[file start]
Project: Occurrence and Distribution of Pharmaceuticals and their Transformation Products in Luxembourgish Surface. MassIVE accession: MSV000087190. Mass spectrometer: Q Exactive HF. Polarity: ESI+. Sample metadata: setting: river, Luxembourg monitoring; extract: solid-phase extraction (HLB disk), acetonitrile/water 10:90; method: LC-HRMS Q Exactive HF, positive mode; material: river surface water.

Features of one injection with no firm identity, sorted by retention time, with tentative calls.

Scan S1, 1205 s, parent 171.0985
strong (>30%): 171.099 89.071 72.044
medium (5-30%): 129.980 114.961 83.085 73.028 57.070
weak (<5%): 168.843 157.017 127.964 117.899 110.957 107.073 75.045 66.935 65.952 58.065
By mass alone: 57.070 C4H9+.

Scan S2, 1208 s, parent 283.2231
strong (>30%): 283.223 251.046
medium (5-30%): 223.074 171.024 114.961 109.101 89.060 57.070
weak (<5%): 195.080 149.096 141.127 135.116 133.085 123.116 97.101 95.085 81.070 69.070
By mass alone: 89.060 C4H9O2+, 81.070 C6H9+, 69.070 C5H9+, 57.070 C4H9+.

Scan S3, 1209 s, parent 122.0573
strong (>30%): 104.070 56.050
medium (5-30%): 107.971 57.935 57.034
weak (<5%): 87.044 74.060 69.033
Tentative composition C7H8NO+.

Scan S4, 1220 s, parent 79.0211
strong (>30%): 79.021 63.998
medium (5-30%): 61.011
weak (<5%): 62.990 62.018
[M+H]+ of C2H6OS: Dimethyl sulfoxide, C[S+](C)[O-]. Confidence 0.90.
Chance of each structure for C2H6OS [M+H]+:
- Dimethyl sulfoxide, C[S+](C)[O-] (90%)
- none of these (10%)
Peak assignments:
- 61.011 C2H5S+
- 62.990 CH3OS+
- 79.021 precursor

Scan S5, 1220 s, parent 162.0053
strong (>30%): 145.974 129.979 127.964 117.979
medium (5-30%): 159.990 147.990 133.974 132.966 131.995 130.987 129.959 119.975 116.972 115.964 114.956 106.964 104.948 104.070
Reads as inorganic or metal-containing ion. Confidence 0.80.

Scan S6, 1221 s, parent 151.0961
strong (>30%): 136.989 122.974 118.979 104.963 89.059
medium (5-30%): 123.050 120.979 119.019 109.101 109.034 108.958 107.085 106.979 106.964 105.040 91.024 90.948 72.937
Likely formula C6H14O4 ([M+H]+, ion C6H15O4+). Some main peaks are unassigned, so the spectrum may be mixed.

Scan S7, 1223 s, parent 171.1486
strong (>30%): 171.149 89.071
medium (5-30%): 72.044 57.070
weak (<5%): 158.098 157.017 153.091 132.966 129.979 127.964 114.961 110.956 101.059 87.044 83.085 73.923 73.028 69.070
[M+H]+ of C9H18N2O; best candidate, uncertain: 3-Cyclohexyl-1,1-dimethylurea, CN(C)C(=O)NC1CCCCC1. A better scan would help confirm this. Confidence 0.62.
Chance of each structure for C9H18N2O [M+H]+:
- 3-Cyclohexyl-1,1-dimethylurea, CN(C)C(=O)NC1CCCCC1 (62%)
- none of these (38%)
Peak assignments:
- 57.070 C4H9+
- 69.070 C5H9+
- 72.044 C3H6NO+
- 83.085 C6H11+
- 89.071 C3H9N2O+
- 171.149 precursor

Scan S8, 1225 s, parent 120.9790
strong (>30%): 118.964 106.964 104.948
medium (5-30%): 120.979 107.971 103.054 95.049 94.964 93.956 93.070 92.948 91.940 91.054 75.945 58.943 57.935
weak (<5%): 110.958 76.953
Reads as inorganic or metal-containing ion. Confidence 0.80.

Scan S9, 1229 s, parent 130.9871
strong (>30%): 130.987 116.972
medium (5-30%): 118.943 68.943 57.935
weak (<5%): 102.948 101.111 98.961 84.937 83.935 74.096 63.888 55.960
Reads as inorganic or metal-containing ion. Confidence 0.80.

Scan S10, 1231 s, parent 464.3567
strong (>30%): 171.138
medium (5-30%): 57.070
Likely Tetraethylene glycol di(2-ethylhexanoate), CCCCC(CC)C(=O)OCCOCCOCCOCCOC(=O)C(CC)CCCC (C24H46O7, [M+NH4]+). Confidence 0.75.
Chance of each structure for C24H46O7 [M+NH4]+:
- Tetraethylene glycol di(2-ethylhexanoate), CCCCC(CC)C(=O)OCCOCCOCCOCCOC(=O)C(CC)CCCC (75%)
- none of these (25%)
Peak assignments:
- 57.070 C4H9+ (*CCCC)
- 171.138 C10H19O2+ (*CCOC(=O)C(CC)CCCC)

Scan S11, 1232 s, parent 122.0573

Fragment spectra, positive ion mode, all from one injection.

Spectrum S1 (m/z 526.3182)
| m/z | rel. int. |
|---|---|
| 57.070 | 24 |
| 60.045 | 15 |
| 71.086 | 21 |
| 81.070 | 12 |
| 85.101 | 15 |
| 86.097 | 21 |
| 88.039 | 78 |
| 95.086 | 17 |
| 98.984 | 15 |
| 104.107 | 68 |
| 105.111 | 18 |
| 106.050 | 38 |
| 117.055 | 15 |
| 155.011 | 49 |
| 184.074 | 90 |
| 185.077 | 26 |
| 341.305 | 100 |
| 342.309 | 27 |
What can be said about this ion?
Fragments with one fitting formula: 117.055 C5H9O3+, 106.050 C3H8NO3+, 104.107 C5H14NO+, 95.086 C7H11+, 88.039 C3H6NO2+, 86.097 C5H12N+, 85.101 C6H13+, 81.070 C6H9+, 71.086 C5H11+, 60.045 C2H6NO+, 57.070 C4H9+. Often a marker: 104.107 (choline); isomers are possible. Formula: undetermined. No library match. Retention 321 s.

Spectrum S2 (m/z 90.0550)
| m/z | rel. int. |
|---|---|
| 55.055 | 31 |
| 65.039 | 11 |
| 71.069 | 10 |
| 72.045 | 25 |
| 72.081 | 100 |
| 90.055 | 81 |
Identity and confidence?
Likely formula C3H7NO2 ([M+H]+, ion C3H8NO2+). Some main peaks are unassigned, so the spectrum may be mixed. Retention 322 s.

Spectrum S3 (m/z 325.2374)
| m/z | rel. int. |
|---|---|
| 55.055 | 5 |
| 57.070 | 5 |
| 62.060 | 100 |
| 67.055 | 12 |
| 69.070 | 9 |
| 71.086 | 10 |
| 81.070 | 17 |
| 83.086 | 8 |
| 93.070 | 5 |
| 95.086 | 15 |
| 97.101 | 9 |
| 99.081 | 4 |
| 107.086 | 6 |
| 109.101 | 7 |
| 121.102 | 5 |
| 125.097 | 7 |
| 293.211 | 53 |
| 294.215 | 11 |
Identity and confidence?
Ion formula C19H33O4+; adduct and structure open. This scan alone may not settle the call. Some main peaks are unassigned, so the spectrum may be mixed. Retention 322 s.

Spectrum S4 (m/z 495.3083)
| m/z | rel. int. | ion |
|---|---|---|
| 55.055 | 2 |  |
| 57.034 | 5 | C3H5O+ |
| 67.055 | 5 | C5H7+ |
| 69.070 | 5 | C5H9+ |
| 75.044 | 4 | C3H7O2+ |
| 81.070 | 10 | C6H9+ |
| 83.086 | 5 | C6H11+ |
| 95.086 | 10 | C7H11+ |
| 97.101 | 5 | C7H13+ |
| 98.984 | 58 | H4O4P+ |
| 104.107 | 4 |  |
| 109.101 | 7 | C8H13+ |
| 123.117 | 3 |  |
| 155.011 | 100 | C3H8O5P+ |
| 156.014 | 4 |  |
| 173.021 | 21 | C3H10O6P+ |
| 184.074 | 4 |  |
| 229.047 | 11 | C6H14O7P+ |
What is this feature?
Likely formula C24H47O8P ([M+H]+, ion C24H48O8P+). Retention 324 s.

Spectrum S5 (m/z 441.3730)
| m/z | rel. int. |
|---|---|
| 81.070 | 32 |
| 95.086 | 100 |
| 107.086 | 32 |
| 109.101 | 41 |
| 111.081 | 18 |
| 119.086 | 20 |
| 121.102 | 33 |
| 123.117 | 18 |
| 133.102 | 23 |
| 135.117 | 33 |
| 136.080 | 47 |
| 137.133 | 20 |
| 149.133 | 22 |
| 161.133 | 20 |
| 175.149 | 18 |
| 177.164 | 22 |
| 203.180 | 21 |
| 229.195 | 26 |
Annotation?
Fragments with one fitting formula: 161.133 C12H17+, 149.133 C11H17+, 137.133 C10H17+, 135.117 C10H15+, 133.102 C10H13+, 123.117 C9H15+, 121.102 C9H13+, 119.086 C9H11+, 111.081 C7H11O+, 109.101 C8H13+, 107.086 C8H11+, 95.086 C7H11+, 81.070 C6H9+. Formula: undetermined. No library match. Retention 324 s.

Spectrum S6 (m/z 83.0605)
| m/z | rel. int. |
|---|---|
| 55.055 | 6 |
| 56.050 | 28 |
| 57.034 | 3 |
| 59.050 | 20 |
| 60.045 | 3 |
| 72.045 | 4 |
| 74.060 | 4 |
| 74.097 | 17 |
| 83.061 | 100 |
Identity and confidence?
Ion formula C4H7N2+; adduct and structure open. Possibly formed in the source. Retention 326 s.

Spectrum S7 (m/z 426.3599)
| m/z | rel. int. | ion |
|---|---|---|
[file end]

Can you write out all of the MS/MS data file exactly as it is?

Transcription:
Project: Occurrence and Distribution of Pharmaceuticals and their Transformation Products in Luxembourgish Surface. MassIVE accession: MSV000087190. Mass spectrometer: Q Exactive HF. Polarity: ESI+. Sample metadata: setting: river, Luxembourg monitoring; extract: solid-phase extraction (HLB disk), acetonitrile/water 10:90; method: LC-HRMS Q Exactive HF, positive mode; material: river surface water.

Features of one injection with no firm identity, sorted by retention time, with tentative calls.

Scan S1, 1205 s, parent 171.0985
strong (>30%): 171.099 89.071 72.044
medium (5-30%): 129.980 114.961 83.085 73.028 57.070
weak (<5%): 168.843 157.017 127.964 117.899 110.957 107.073 75.045 66.935 65.952 58.065
By mass alone: 57.070 C4H9+.

Scan S2, 1208 s, parent 283.2231
strong (>30%): 283.223 251.046
medium (5-30%): 223.074 171.024 114.961 109.101 89.060 57.070
weak (<5%): 195.080 149.096 141.127 135.116 133.085 123.116 97.101 95.085 81.070 69.070
By mass alone: 89.060 C4H9O2+, 81.070 C6H9+, 69.070 C5H9+, 57.070 C4H9+.

Scan S3, 1209 s, parent 122.0573
strong (>30%): 104.070 56.050
medium (5-30%): 107.971 57.935 57.034
weak (<5%): 87.044 74.060 69.033
Tentative composition C7H8NO+.

Scan S4, 1220 s, parent 79.0211
strong (>30%): 79.021 63.998
medium (5-30%): 61.011
weak (<5%): 62.990 62.018
[M+H]+ of C2H6OS: Dimethyl sulfoxide, C[S+](C)[O-]. Confidence 0.90.
Chance of each structure for C2H6OS [M+H]+:
- Dimethyl sulfoxide, C[S+](C)[O-] (90%)
- none of these (10%)
Peak assignments:
- 61.011 C2H5S+
- 62.990 CH3OS+
- 79.021 precursor

Scan S5, 1220 s, parent 162.0053
strong (>30%): 145.974 129.979 127.964 117.979
medium (5-30%): 159.990 147.990 133.974 132.966 131.995 130.987 129.959 119.975 116.972 115.964 114.956 106.964 104.948 104.070
Reads as inorganic or metal-containing ion. Confidence 0.80.

Scan S6, 1221 s, parent 151.0961
strong (>30%): 136.989 122.974 118.979 104.963 89.059
medium (5-30%): 123.050 120.979 119.019 109.101 109.034 108.958 107.085 106.979 106.964 105.040 91.024 90.948 72.937
Likely formula C6H14O4 ([M+H]+, ion C6H15O4+). Some main peaks are unassigned, so the spectrum may be mixed.

Scan S7, 1223 s, parent 171.1486
strong (>30%): 171.149 89.071
medium (5-30%): 72.044 57.070
weak (<5%): 158.098 157.017 153.091 132.966 129.979 127.964 114.961 110.956 101.059 87.044 83.085 73.923 73.028 69.070
[M+H]+ of C9H18N2O; best candidate, uncertain: 3-Cyclohexyl-1,1-dimethylurea, CN(C)C(=O)NC1CCCCC1. A better scan would help confirm this. Confidence 0.62.
Chance of each structure for C9H18N2O [M+H]+:
- 3-Cyclohexyl-1,1-dimethylurea, CN(C)C(=O)NC1CCCCC1 (62%)
- none of these (38%)
Peak assignments:
- 57.070 C4H9+
- 69.070 C5H9+
- 72.044 C3H6NO+
- 83.085 C6H11+
- 89.071 C3H9N2O+
- 171.149 precursor

Scan S8, 1225 s, parent 120.9790
strong (>30%): 118.964 106.964 104.948
medium (5-30%): 120.979 107.971 103.054 95.049 94.964 93.956 93.070 92.948 91.940 91.054 75.945 58.943 57.935
weak (<5%): 110.958 76.953
Reads as inorganic or metal-containing ion. Confidence 0.80.

Scan S9, 1229 s, parent 130.9871
strong (>30%): 130.987 116.972
medium (5-30%): 118.943 68.943 57.935
weak (<5%): 102.948 101.111 98.961 84.937 83.935 74.096 63.888 55.960
Reads as inorganic or metal-containing ion. Confidence 0.80.

Scan S10, 1231 s, parent 464.3567
strong (>30%): 171.138
medium (5-30%): 57.070
Likely Tetraethylene glycol di(2-ethylhexanoate), CCCCC(CC)C(=O)OCCOCCOCCOCCOC(=O)C(CC)CCCC (C24H46O7, [M+NH4]+). Confidence 0.75.
Chance of each structure for C24H46O7 [M+NH4]+:
- Tetraethylene glycol di(2-ethylhexanoate), CCCCC(CC)C(=O)OCCOCCOCCOCCOC(=O)C(CC)CCCC (75%)
- none of these (25%)
Peak assignments:
- 57.070 C4H9+ (*CCCC)
- 171.138 C10H19O2+ (*CCOC(=O)C(CC)CCCC)

Scan S11, 1232 s, parent 122.0573

Fragment spectra, positive ion mode, all from one injection.

Spectrum S1 (m/z 526.3182)
| m/z | rel. int. |
|---|---|
| 57.070 | 24 |
| 60.045 | 15 |
| 71.086 | 21 |
| 81.070 | 12 |
| 85.101 | 15 |
| 86.097 | 21 |
| 88.039 | 78 |
| 95.086 | 17 |
| 98.984 | 15 |
| 104.107 | 68 |
| 105.111 | 18 |
| 106.050 | 38 |
| 117.055 | 15 |
| 155.011 | 49 |
| 184.074 | 90 |
| 185.077 | 26 |
| 341.305 | 100 |
| 342.309 | 27 |
What can be said about this ion?
Fragments with one fitting formula: 117.055 C5H9O3+, 106.050 C3H8NO3+, 104.107 C5H14NO+, 95.086 C7H11+, 88.039 C3H6NO2+, 86.097 C5H12N+, 85.101 C6H13+, 81.070 C6H9+, 71.086 C5H11+, 60.045 C2H6NO+, 57.070 C4H9+. Often a marker: 104.107 (choline); isomers are possible. Formula: undetermined. No library match. Retention 321 s.

Spectrum S2 (m/z 90.0550)
| m/z | rel. int. |
|---|---|
| 55.055 | 31 |
| 65.039 | 11 |
| 71.069 | 10 |
| 72.045 | 25 |
| 72.081 | 100 |
| 90.055 | 81 |
Identity and confidence?
Likely formula C3H7NO2 ([M+H]+, ion C3H8NO2+). Some main peaks are unassigned, so the spectrum may be mixed. Retention 322 s.

Spectrum S3 (m/z 325.2374)
| m/z | rel. int. |
|---|---|
| 55.055 | 5 |
| 57.070 | 5 |
| 62.060 | 100 |
| 67.055 | 12 |
| 69.070 | 9 |
| 71.086 | 10 |
| 81.070 | 17 |
| 83.086 | 8 |
| 93.070 | 5 |
| 95.086 | 15 |
| 97.101 | 9 |
| 99.081 | 4 |
| 107.086 | 6 |
| 109.101 | 7 |
| 121.102 | 5 |
| 125.097 | 7 |
| 293.211 | 53 |
| 294.215 | 11 |
Identity and confidence?
Ion formula C19H33O4+; adduct and structure open. This scan alone may not settle the call. Some main peaks are unassigned, so the spectrum may be mixed. Retention 322 s.

Spectrum S4 (m/z 495.3083)
| m/z | rel. int. | ion |
|---|---|---|
| 55.055 | 2 |  |
| 57.034 | 5 | C3H5O+ |
| 67.055 | 5 | C5H7+ |
| 69.070 | 5 | C5H9+ |
| 75.044 | 4 | C3H7O2+ |
| 81.070 | 10 | C6H9+ |
| 83.086 | 5 | C6H11+ |
| 95.086 | 10 | C7H11+ |
| 97.101 | 5 | C7H13+ |
| 98.984 | 58 | H4O4P+ |
| 104.107 | 4 |  |
| 109.101 | 7 | C8H13+ |
| 123.117 | 3 |  |
| 155.011 | 100 | C3H8O5P+ |
| 156.014 | 4 |  |
| 173.021 | 21 | C3H10O6P+ |
| 184.074 | 4 |  |
| 229.047 | 11 | C6H14O7P+ |
What is this feature?
Likely formula C24H47O8P ([M+H]+, ion C24H48O8P+). Retention 324 s.

Spectrum S5 (m/z 441.3730)
| m/z | rel. int. |
|---|---|
| 81.070 | 32 |
| 95.086 | 100 |
| 107.086 | 32 |
| 109.101 | 41 |
| 111.081 | 18 |
| 119.086 | 20 |
| 121.102 | 33 |
| 123.117 | 18 |
| 133.102 | 23 |
| 135.117 | 33 |
| 136.080 | 47 |
| 137.133 | 20 |
| 149.133 | 22 |
| 161.133 | 20 |
| 175.149 | 18 |
| 177.164 | 22 |
| 203.180 | 21 |
| 229.195 | 26 |
Annotation?
Fragments with one fitting formula: 161.133 C12H17+, 149.133 C11H17+, 137.133 C10H17+, 135.117 C10H15+, 133.102 C10H13+, 123.117 C9H15+, 121.102 C9H13+, 119.086 C9H11+, 111.081 C7H11O+, 109.101 C8H13+, 107.086 C8H11+, 95.086 C7H11+, 81.070 C6H9+. Formula: undetermined. No library match. Retention 324 s.

Spectrum S6 (m/z 83.0605)
| m/z | rel. int. |
|---|---|
| 55.055 | 6 |
| 56.050 | 28 |
| 57.034 | 3 |
| 59.050 | 20 |
| 60.045 | 3 |
| 72.045 | 4 |
| 74.060 | 4 |
| 74.097 | 17 |
| 83.061 | 100 |
Identity and confidence?
Ion formula C4H7N2+; adduct and structure open. Possibly formed in the source. Retention 326 s.

Spectrum S7 (m/z 426.3599)
| m/z | rel. int. | ion |
|---|---|---|